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Dutch court convicts tram shooter of deadly terror attack


A Dutch court convicted a radicalized Muslim man Friday of murder with a terrorist motive and sentenced him to life imprisonment for opening fire on a tram and killing four people last year.

The defendant, 38-year-old Gokmen Tanis, was not in court to hear the verdict due to restrictions imposed to prevent the spread of the coronavirus.

“The suspect spread death and destruction in broad daylight in a tram in Utrecht,” said presiding judge Ruud van Veldhuisen.

Tanis stepped into the tram, then “pulled out a pistol with which he, while shouting the name of his god, Allah, shot at innocent passengers in cold blood. Not once, but many times in just over two minutes,” the judge added.

He said the terror attack sent shock waves through the central city of Utrecht and the rest of the Netherlands.

Tanis did not answer questions during his trial and was repeatedly removed from court for insulting judges, his lawyer and families of victims.

Tanis walked onto a tram in Utrecht on March 18, 2019 and used a pistol with a silencer attached to shoot passengers at close range. He then jumped out of the tram and shot a driver sitting behind the wheel of a car.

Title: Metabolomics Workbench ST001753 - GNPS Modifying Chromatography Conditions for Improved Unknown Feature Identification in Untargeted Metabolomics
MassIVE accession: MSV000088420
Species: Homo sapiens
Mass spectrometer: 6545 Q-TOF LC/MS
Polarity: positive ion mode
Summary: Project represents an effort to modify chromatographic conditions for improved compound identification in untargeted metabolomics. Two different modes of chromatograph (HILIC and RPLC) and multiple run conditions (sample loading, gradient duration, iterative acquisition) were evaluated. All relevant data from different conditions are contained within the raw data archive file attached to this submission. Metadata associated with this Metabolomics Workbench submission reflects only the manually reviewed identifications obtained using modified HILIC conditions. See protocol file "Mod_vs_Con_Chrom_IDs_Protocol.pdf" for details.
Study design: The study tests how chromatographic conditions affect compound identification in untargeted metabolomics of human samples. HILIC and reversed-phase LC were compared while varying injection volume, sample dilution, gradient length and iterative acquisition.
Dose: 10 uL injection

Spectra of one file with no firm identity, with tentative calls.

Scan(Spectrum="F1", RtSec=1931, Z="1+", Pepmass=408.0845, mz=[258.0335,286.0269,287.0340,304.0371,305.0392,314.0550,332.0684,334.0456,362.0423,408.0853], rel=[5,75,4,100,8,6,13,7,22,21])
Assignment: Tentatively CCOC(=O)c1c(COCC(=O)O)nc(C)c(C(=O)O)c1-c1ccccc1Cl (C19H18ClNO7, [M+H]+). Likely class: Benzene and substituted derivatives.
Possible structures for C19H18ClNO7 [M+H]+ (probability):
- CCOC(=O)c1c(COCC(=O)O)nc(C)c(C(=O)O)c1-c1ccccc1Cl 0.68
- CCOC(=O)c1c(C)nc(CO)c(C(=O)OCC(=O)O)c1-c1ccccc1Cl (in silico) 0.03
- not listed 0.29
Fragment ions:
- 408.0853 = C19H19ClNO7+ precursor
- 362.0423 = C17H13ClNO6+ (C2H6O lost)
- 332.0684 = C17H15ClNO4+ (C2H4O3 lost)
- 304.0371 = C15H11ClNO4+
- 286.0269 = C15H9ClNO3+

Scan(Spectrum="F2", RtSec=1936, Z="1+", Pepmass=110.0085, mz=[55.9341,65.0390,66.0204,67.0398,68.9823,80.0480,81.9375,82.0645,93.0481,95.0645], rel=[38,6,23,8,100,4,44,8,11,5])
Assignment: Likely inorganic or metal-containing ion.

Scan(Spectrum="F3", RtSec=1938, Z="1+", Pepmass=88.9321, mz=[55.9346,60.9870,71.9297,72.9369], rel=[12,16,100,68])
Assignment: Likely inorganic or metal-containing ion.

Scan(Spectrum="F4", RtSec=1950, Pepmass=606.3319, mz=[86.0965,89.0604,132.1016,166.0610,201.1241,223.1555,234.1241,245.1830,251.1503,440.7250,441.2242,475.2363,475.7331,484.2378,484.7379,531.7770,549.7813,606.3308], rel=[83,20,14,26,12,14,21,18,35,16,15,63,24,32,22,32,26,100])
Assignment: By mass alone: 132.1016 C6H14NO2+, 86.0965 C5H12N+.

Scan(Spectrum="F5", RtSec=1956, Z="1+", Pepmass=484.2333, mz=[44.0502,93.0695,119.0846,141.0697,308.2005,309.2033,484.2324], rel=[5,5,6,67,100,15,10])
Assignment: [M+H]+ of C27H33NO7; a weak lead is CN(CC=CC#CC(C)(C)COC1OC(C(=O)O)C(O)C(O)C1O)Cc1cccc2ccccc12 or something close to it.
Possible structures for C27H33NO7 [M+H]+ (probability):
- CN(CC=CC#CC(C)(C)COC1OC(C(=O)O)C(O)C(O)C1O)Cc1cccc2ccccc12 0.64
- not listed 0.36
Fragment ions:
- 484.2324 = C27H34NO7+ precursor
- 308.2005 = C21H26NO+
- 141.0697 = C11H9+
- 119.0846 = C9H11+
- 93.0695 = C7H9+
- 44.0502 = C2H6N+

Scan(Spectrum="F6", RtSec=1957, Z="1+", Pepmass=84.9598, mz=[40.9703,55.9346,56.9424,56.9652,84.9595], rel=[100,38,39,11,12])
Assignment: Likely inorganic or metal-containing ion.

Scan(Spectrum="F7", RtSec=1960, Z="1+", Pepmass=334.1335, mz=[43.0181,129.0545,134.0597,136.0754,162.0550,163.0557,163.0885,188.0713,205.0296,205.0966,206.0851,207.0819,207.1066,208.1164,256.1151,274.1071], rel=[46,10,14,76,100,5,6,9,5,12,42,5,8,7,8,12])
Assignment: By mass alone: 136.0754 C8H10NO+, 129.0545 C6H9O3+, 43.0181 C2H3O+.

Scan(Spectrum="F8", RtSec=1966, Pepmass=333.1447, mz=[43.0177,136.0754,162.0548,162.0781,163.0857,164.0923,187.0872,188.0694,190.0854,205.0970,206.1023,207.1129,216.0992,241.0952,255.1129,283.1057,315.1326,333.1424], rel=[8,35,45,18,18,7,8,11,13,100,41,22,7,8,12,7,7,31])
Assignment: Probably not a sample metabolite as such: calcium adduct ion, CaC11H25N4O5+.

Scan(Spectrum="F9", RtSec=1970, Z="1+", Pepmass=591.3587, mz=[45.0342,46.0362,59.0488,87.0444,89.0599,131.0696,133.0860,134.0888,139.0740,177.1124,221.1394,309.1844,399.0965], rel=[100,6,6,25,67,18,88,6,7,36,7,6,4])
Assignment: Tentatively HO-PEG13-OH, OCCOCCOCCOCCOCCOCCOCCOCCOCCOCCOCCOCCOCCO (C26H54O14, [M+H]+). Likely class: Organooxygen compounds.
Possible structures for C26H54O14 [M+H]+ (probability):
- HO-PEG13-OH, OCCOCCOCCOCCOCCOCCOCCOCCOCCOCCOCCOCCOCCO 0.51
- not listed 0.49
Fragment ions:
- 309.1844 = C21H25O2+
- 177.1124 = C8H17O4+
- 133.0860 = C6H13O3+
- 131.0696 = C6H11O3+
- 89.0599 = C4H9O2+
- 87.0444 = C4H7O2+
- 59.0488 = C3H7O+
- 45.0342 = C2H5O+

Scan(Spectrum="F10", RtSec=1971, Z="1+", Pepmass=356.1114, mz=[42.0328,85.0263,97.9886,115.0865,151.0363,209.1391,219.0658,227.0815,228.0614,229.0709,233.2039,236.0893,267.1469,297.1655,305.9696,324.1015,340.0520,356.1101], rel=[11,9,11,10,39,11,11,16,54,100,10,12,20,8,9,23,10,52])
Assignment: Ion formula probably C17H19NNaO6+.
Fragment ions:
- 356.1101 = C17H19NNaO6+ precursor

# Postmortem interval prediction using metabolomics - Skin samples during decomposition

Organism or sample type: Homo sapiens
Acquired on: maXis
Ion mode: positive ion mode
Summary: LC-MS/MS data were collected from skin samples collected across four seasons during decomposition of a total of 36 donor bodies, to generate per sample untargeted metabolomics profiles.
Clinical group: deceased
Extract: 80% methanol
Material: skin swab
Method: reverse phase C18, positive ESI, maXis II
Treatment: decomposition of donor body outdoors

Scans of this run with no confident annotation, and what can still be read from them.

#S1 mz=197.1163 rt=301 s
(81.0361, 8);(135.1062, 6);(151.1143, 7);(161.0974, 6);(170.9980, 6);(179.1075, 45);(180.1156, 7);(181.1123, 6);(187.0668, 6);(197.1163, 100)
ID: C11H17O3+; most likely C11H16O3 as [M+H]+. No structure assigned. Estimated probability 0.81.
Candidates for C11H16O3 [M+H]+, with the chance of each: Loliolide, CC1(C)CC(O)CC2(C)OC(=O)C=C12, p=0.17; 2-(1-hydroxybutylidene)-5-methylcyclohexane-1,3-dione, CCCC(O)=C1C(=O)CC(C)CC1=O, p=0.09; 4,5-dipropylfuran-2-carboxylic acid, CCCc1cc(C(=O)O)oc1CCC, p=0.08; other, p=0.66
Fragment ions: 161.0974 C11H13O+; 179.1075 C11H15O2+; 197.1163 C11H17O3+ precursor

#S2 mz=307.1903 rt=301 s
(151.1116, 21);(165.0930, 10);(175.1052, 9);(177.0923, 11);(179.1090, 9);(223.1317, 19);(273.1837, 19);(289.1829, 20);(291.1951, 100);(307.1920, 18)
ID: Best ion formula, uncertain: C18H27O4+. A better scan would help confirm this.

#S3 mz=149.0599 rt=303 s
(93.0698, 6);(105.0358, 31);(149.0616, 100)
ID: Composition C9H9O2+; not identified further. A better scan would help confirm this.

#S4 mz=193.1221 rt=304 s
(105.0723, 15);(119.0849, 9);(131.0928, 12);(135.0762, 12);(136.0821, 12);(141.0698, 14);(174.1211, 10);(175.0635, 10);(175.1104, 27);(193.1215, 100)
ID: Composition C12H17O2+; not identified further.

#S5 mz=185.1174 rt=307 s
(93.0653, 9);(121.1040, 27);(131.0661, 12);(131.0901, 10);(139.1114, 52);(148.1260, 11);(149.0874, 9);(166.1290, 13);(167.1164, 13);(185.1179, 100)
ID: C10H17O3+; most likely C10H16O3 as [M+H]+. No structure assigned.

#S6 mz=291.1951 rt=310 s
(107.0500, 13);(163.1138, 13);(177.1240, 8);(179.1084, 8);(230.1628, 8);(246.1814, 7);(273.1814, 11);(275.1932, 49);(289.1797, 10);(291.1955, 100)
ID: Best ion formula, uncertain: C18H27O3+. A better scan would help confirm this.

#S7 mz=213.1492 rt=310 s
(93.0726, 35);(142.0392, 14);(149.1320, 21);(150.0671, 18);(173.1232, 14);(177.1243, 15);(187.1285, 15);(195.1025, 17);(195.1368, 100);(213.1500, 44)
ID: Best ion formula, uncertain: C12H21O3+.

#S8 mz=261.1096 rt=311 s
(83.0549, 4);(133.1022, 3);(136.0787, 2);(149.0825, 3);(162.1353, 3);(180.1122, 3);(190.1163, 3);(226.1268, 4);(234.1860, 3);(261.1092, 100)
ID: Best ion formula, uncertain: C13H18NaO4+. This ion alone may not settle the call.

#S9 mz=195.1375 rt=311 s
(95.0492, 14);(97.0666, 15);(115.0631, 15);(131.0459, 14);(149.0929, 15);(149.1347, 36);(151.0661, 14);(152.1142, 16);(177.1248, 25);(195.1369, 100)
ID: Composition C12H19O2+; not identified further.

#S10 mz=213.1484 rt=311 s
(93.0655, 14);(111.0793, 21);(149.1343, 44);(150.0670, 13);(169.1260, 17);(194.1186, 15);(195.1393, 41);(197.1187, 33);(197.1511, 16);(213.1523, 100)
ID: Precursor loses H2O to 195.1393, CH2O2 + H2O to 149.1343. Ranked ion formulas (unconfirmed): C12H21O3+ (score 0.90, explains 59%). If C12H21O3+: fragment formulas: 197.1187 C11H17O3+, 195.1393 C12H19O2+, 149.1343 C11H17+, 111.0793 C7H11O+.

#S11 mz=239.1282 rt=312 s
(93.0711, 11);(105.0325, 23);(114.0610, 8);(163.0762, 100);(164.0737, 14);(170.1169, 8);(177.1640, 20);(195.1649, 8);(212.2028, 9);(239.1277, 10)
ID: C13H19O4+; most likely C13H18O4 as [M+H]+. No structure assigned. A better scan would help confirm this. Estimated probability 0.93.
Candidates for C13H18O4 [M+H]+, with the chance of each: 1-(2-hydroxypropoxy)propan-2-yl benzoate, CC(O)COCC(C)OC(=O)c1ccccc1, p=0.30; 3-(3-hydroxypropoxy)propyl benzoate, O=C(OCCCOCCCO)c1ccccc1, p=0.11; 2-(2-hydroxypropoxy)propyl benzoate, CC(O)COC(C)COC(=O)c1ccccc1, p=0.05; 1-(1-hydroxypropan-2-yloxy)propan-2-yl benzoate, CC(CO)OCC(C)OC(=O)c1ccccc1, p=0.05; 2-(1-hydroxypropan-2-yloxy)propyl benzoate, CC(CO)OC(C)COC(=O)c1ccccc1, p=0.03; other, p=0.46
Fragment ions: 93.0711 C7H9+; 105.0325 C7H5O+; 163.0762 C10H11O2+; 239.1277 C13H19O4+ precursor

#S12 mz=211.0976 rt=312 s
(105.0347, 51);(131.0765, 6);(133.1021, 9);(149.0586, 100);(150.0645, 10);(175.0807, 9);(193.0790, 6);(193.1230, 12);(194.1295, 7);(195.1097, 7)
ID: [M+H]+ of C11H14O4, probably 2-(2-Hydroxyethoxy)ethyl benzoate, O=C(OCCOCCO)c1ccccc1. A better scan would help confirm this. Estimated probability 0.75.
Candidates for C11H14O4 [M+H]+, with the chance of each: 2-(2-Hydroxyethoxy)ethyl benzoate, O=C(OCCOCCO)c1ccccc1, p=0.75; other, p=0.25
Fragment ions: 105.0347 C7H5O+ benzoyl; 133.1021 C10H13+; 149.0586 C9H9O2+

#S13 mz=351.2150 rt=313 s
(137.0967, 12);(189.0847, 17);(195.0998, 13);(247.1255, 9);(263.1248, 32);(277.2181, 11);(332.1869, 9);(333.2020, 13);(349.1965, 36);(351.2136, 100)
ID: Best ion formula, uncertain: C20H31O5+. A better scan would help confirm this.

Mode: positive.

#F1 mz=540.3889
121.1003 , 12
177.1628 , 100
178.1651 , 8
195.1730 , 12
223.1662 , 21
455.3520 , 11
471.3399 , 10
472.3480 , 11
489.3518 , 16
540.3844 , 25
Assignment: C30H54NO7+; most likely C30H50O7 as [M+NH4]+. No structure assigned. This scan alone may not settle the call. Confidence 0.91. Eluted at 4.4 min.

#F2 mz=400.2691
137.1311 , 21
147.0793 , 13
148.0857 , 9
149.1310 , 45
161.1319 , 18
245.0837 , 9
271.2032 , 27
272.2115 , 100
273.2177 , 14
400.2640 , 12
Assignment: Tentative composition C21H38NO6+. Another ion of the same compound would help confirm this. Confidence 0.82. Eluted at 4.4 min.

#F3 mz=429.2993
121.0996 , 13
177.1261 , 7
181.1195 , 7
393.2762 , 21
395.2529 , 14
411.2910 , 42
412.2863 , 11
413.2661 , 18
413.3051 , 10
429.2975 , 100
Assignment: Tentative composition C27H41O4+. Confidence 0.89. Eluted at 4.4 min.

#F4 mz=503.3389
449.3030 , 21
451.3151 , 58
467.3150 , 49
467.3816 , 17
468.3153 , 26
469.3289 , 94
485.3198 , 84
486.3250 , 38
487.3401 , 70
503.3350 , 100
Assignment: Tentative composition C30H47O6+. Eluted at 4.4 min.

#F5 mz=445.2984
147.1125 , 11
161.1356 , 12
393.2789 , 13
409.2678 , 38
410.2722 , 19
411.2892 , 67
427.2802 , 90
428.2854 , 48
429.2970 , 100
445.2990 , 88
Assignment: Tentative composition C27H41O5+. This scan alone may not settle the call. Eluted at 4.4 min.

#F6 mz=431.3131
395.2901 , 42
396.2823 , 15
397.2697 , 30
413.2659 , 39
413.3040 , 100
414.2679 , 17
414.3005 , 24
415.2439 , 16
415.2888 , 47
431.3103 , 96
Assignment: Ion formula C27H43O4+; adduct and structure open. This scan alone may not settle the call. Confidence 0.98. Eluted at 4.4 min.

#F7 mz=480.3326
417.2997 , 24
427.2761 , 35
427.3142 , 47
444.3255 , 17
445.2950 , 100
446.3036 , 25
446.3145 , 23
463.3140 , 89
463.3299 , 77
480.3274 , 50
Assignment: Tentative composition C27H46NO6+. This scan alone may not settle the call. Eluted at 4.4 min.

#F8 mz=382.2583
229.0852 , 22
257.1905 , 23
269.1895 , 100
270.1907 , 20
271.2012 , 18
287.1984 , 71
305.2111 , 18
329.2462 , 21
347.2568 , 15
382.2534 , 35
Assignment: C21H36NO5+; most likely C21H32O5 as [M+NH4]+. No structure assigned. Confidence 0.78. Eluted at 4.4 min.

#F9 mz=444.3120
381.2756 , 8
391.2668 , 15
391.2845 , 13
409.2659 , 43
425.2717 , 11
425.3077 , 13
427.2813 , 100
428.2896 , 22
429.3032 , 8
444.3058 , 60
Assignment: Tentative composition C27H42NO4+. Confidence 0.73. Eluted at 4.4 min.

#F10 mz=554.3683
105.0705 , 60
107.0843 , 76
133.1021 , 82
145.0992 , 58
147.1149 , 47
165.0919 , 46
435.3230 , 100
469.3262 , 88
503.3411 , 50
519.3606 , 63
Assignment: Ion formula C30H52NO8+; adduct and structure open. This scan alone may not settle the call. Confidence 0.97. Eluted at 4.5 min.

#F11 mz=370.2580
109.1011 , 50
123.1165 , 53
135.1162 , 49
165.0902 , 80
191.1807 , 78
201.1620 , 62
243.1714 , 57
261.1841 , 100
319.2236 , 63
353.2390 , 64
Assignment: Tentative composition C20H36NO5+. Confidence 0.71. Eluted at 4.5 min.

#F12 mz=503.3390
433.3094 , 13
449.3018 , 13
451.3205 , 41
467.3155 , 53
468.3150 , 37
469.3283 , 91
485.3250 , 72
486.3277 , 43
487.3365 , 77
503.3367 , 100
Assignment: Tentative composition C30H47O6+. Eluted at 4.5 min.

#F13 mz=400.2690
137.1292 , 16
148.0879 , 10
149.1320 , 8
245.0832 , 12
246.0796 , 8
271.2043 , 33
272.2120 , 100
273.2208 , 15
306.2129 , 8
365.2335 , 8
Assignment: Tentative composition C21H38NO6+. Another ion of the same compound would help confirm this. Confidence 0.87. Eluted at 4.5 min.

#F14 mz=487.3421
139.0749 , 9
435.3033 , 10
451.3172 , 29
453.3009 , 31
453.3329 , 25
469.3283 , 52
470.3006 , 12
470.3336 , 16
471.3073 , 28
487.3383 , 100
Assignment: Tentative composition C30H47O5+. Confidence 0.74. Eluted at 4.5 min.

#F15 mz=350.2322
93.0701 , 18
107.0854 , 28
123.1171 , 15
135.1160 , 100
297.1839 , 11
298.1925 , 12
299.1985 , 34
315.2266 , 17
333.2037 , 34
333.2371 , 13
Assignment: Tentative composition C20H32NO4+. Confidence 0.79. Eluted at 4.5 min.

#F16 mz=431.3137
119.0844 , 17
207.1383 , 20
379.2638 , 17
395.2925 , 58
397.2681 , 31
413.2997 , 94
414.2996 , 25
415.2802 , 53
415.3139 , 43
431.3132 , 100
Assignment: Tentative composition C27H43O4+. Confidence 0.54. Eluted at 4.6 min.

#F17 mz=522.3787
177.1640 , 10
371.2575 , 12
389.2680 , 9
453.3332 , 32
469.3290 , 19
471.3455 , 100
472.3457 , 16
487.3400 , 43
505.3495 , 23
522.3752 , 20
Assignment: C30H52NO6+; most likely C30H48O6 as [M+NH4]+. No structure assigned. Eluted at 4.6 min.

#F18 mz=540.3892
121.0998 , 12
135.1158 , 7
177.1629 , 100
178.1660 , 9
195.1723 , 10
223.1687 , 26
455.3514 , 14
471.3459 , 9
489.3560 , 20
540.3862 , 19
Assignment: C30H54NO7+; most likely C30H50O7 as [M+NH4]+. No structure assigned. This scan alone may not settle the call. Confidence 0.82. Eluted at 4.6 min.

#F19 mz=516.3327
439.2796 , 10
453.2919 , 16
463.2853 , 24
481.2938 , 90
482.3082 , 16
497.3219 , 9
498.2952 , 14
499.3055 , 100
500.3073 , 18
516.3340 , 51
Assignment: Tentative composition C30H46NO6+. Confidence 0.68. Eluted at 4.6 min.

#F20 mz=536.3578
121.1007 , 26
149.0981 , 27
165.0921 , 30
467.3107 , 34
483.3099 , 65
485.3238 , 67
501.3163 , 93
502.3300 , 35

Three people in the tram were killed and the man in the car died of his injuries more than a week later.

The attack, which happened just days after the massacre at two mosques in the New Zealand city of Christchurch, sent the historic university city of Utrecht into lockdown as police hunted for the gunman. He was detained hours after the shooting.

Prosecutors said the silencer was adorned with texts referring to Islam that forensic tests later established were written by Tanis.

He also left a note in a stolen getaway car that said in Dutch: “I’m doing this for my religion. You kill Muslims and you want to take our religion away from us, but you won’t succeed. Allah is great.”

However, witness statements cited at trial described him as a part-time Muslim who veered between strictly observing the religion and drinking, gambling and taking drugs.

Mike Corder, The Associated Press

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